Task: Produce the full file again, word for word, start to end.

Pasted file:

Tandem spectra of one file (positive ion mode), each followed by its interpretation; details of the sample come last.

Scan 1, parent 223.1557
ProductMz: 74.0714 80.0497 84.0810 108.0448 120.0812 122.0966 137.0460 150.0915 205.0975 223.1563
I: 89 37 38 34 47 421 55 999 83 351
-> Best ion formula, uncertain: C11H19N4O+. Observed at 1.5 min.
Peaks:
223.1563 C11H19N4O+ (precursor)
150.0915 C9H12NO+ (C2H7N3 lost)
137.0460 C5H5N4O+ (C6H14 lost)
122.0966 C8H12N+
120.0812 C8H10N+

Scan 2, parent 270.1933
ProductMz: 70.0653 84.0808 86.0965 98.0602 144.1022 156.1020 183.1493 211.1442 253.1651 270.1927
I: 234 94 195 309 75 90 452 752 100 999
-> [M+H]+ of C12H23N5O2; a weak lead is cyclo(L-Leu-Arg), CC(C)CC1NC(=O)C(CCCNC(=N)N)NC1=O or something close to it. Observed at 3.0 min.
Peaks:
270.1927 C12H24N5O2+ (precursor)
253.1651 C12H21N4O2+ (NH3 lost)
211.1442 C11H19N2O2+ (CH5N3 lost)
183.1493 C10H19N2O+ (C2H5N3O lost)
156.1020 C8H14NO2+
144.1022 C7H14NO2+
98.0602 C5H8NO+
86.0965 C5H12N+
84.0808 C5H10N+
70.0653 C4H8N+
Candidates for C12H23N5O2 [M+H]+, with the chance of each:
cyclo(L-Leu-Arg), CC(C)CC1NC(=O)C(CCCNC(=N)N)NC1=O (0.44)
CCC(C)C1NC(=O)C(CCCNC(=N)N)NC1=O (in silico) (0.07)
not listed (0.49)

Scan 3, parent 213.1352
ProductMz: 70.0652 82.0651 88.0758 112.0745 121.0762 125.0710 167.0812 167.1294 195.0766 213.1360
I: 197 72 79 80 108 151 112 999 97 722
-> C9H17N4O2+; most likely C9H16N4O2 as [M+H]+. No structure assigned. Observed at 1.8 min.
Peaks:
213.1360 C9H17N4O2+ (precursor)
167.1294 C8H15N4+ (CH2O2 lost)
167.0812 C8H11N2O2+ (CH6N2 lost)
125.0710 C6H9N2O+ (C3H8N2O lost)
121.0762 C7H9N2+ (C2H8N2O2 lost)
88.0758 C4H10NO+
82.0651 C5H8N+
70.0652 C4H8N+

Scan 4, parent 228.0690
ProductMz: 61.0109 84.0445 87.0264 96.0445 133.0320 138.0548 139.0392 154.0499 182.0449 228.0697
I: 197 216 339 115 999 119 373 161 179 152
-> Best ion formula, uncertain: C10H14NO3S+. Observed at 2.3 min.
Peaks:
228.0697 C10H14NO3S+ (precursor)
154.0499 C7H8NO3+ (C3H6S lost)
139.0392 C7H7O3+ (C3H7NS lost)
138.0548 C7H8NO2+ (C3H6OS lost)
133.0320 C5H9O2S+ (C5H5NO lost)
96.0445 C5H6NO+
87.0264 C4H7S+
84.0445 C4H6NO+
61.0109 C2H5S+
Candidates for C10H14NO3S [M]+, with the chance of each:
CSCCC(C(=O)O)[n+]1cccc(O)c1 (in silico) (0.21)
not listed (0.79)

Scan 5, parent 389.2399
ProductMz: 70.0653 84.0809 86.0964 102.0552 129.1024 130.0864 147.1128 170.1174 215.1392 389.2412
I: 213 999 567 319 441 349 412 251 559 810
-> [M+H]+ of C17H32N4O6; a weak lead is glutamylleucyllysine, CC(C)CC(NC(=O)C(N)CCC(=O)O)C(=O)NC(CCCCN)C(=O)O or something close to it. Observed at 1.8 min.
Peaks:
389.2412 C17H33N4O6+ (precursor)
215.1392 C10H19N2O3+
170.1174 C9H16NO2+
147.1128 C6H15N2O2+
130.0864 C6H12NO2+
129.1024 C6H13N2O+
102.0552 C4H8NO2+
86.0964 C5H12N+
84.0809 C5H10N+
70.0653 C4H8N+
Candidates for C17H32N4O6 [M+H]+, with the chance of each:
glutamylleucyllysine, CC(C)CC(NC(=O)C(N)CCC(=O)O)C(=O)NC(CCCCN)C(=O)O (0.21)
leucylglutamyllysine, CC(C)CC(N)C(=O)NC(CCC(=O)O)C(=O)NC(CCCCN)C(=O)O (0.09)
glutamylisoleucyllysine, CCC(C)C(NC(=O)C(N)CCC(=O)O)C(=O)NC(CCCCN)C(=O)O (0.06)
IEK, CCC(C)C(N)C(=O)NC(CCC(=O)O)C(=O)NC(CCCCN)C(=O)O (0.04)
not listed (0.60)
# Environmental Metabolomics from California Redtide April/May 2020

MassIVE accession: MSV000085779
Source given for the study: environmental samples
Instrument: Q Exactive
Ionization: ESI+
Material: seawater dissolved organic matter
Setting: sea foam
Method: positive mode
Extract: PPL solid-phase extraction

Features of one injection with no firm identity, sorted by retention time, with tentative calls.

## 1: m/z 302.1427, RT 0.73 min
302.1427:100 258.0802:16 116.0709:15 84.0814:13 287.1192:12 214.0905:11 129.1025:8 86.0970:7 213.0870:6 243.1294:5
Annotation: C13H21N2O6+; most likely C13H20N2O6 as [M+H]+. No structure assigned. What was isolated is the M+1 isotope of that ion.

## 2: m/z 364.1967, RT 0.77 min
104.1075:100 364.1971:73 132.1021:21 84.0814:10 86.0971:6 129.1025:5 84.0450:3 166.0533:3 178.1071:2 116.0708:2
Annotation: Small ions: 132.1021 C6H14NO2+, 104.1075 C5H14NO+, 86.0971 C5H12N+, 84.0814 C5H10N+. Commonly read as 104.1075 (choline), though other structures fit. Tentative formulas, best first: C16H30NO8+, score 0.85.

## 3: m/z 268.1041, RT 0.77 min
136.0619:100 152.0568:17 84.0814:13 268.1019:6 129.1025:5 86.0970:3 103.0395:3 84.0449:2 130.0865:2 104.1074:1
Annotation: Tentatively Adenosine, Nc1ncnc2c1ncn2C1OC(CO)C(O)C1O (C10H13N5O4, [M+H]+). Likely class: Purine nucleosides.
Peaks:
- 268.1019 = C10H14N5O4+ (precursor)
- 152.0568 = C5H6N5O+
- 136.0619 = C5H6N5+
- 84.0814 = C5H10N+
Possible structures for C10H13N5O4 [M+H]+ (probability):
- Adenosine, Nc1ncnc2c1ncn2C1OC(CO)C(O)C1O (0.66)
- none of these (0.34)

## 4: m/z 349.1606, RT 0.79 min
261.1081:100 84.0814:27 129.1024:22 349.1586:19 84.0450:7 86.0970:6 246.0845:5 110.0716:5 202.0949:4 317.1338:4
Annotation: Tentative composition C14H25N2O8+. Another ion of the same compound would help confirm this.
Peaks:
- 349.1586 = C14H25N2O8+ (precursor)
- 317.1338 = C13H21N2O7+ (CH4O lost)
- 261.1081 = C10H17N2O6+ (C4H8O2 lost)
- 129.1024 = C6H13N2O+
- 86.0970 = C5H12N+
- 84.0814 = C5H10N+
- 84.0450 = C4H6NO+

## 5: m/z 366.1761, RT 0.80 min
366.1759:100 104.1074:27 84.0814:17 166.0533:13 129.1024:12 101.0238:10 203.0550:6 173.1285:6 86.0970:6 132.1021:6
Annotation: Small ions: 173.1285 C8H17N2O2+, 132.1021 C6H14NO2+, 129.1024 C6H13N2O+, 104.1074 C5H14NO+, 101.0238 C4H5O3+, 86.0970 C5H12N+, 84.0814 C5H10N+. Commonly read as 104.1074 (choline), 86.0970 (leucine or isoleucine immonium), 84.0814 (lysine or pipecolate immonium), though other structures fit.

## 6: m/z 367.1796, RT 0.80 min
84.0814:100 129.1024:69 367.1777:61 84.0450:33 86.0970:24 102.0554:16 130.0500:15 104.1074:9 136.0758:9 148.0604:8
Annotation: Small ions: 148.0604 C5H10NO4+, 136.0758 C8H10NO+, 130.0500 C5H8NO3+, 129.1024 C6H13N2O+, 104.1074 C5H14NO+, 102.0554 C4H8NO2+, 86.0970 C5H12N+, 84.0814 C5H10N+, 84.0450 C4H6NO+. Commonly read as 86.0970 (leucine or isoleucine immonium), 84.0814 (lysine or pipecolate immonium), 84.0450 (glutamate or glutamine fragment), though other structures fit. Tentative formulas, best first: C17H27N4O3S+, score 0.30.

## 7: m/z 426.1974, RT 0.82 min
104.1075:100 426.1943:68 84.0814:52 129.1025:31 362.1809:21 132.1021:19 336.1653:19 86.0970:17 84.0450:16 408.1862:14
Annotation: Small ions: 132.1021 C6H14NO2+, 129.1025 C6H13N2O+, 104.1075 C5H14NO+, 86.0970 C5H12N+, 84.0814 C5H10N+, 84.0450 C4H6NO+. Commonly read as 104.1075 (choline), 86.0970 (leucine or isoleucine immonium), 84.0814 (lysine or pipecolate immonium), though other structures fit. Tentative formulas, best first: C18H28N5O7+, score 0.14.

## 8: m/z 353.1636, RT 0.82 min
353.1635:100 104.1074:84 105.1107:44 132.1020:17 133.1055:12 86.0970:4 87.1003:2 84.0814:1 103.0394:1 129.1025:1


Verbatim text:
Tandem spectra of one file (positive ion mode), each followed by its interpretation; details of the sample come last.

Scan 1, parent 223.1557
ProductMz: 74.0714 80.0497 84.0810 108.0448 120.0812 122.0966 137.0460 150.0915 205.0975 223.1563
I: 89 37 38 34 47 421 55 999 83 351
-> Best ion formula, uncertain: C11H19N4O+. Observed at 1.5 min.
Peaks:
223.1563 C11H19N4O+ (precursor)
150.0915 C9H12NO+ (C2H7N3 lost)
137.0460 C5H5N4O+ (C6H14 lost)
122.0966 C8H12N+
120.0812 C8H10N+

Scan 2, parent 270.1933
ProductMz: 70.0653 84.0808 86.0965 98.0602 144.1022 156.1020 183.1493 211.1442 253.1651 270.1927
I: 234 94 195 309 75 90 452 752 100 999
-> [M+H]+ of C12H23N5O2; a weak lead is cyclo(L-Leu-Arg), CC(C)CC1NC(=O)C(CCCNC(=N)N)NC1=O or something close to it. Observed at 3.0 min.
Peaks:
270.1927 C12H24N5O2+ (precursor)
253.1651 C12H21N4O2+ (NH3 lost)
211.1442 C11H19N2O2+ (CH5N3 lost)
183.1493 C10H19N2O+ (C2H5N3O lost)
156.1020 C8H14NO2+
144.1022 C7H14NO2+
98.0602 C5H8NO+
86.0965 C5H12N+
84.0808 C5H10N+
70.0653 C4H8N+
Candidates for C12H23N5O2 [M+H]+, with the chance of each:
cyclo(L-Leu-Arg), CC(C)CC1NC(=O)C(CCCNC(=N)N)NC1=O (0.44)
CCC(C)C1NC(=O)C(CCCNC(=N)N)NC1=O (in silico) (0.07)
not listed (0.49)

Scan 3, parent 213.1352
ProductMz: 70.0652 82.0651 88.0758 112.0745 121.0762 125.0710 167.0812 167.1294 195.0766 213.1360
I: 197 72 79 80 108 151 112 999 97 722
-> C9H17N4O2+; most likely C9H16N4O2 as [M+H]+. No structure assigned. Observed at 1.8 min.
Peaks:
213.1360 C9H17N4O2+ (precursor)
167.1294 C8H15N4+ (CH2O2 lost)
167.0812 C8H11N2O2+ (CH6N2 lost)
125.0710 C6H9N2O+ (C3H8N2O lost)
121.0762 C7H9N2+ (C2H8N2O2 lost)
88.0758 C4H10NO+
82.0651 C5H8N+
70.0652 C4H8N+

Scan 4, parent 228.0690
ProductMz: 61.0109 84.0445 87.0264 96.0445 133.0320 138.0548 139.0392 154.0499 182.0449 228.0697
I: 197 216 339 115 999 119 373 161 179 152
-> Best ion formula, uncertain: C10H14NO3S+. Observed at 2.3 min.
Peaks:
228.0697 C10H14NO3S+ (precursor)
154.0499 C7H8NO3+ (C3H6S lost)
139.0392 C7H7O3+ (C3H7NS lost)
138.0548 C7H8NO2+ (C3H6OS lost)
133.0320 C5H9O2S+ (C5H5NO lost)
96.0445 C5H6NO+
87.0264 C4H7S+
84.0445 C4H6NO+
61.0109 C2H5S+
Candidates for C10H14NO3S [M]+, with the chance of each:
CSCCC(C(=O)O)[n+]1cccc(O)c1 (in silico) (0.21)
not listed (0.79)

Scan 5, parent 389.2399
ProductMz: 70.0653 84.0809 86.0964 102.0552 129.1024 130.0864 147.1128 170.1174 215.1392 389.2412
I: 213 999 567 319 441 349 412 251 559 810
-> [M+H]+ of C17H32N4O6; a weak lead is glutamylleucyllysine, CC(C)CC(NC(=O)C(N)CCC(=O)O)C(=O)NC(CCCCN)C(=O)O or something close to it. Observed at 1.8 min.
Peaks:
389.2412 C17H33N4O6+ (precursor)
215.1392 C10H19N2O3+
170.1174 C9H16NO2+
147.1128 C6H15N2O2+
130.0864 C6H12NO2+
129.1024 C6H13N2O+
102.0552 C4H8NO2+
86.0964 C5H12N+
84.0809 C5H10N+
70.0653 C4H8N+
Candidates for C17H32N4O6 [M+H]+, with the chance of each:
glutamylleucyllysine, CC(C)CC(NC(=O)C(N)CCC(=O)O)C(=O)NC(CCCCN)C(=O)O (0.21)
leucylglutamyllysine, CC(C)CC(N)C(=O)NC(CCC(=O)O)C(=O)NC(CCCCN)C(=O)O (0.09)
glutamylisoleucyllysine, CCC(C)C(NC(=O)C(N)CCC(=O)O)C(=O)NC(CCCCN)C(=O)O (0.06)
IEK, CCC(C)C(N)C(=O)NC(CCC(=O)O)C(=O)NC(CCCCN)C(=O)O (0.04)
not listed (0.60)
# Environmental Metabolomics from California Redtide April/May 2020

MassIVE accession: MSV000085779
Source given for the study: environmental samples
Instrument: Q Exactive
Ionization: ESI+
Material: seawater dissolved organic matter
Setting: sea foam
Method: positive mode
Extract: PPL solid-phase extraction

Features of one injection with no firm identity, sorted by retention time, with tentative calls.

## 1: m/z 302.1427, RT 0.73 min
302.1427:100 258.0802:16 116.0709:15 84.0814:13 287.1192:12 214.0905:11 129.1025:8 86.0970:7 213.0870:6 243.1294:5
Annotation: C13H21N2O6+; most likely C13H20N2O6 as [M+H]+. No structure assigned. What was isolated is the M+1 isotope of that ion.

## 2: m/z 364.1967, RT 0.77 min
104.1075:100 364.1971:73 132.1021:21 84.0814:10 86.0971:6 129.1025:5 84.0450:3 166.0533:3 178.1071:2 116.0708:2
Annotation: Small ions: 132.1021 C6H14NO2+, 104.1075 C5H14NO+, 86.0971 C5H12N+, 84.0814 C5H10N+. Commonly read as 104.1075 (choline), though other structures fit. Tentative formulas, best first: C16H30NO8+, score 0.85.

## 3: m/z 268.1041, RT 0.77 min
136.0619:100 152.0568:17 84.0814:13 268.1019:6 129.1025:5 86.0970:3 103.0395:3 84.0449:2 130.0865:2 104.1074:1
Annotation: Tentatively Adenosine, Nc1ncnc2c1ncn2C1OC(CO)C(O)C1O (C10H13N5O4, [M+H]+). Likely class: Purine nucleosides.
Peaks:
- 268.1019 = C10H14N5O4+ (precursor)
- 152.0568 = C5H6N5O+
- 136.0619 = C5H6N5+
- 84.0814 = C5H10N+
Possible structures for C10H13N5O4 [M+H]+ (probability):
- Adenosine, Nc1ncnc2c1ncn2C1OC(CO)C(O)C1O (0.66)
- none of these (0.34)

## 4: m/z 349.1606, RT 0.79 min
261.1081:100 84.0814:27 129.1024:22 349.1586:19 84.0450:7 86.0970:6 246.0845:5 110.0716:5 202.0949:4 317.1338:4
Annotation: Tentative composition C14H25N2O8+. Another ion of the same compound would help confirm this.
Peaks:
- 349.1586 = C14H25N2O8+ (precursor)
- 317.1338 = C13H21N2O7+ (CH4O lost)
- 261.1081 = C10H17N2O6+ (C4H8O2 lost)
- 129.1024 = C6H13N2O+
- 86.0970 = C5H12N+
- 84.0814 = C5H10N+
- 84.0450 = C4H6NO+

## 5: m/z 366.1761, RT 0.80 min
366.1759:100 104.1074:27 84.0814:17 166.0533:13 129.1024:12 101.0238:10 203.0550:6 173.1285:6 86.0970:6 132.1021:6
Annotation: Small ions: 173.1285 C8H17N2O2+, 132.1021 C6H14NO2+, 129.1024 C6H13N2O+, 104.1074 C5H14NO+, 101.0238 C4H5O3+, 86.0970 C5H12N+, 84.0814 C5H10N+. Commonly read as 104.1074 (choline), 86.0970 (leucine or isoleucine immonium), 84.0814 (lysine or pipecolate immonium), though other structures fit.

## 6: m/z 367.1796, RT 0.80 min
84.0814:100 129.1024:69 367.1777:61 84.0450:33 86.0970:24 102.0554:16 130.0500:15 104.1074:9 136.0758:9 148.0604:8
Annotation: Small ions: 148.0604 C5H10NO4+, 136.0758 C8H10NO+, 130.0500 C5H8NO3+, 129.1024 C6H13N2O+, 104.1074 C5H14NO+, 102.0554 C4H8NO2+, 86.0970 C5H12N+, 84.0814 C5H10N+, 84.0450 C4H6NO+. Commonly read as 86.0970 (leucine or isoleucine immonium), 84.0814 (lysine or pipecolate immonium), 84.0450 (glutamate or glutamine fragment), though other structures fit. Tentative formulas, best first: C17H27N4O3S+, score 0.30.

## 7: m/z 426.1974, RT 0.82 min
104.1075:100 426.1943:68 84.0814:52 129.1025:31 362.1809:21 132.1021:19 336.1653:19 86.0970:17 84.0450:16 408.1862:14
Annotation: Small ions: 132.1021 C6H14NO2+, 129.1025 C6H13N2O+, 104.1075 C5H14NO+, 86.0970 C5H12N+, 84.0814 C5H10N+, 84.0450 C4H6NO+. Commonly read as 104.1075 (choline), 86.0970 (leucine or isoleucine immonium), 84.0814 (lysine or pipecolate immonium), though other structures fit. Tentative formulas, best first: C18H28N5O7+, score 0.14.

## 8: m/z 353.1636, RT 0.82 min
353.1635:100 104.1074:84 105.1107:44 132.1020:17 133.1055:12 86.0970:4 87.1003:2 84.0814:1 103.0394:1 129.1025:1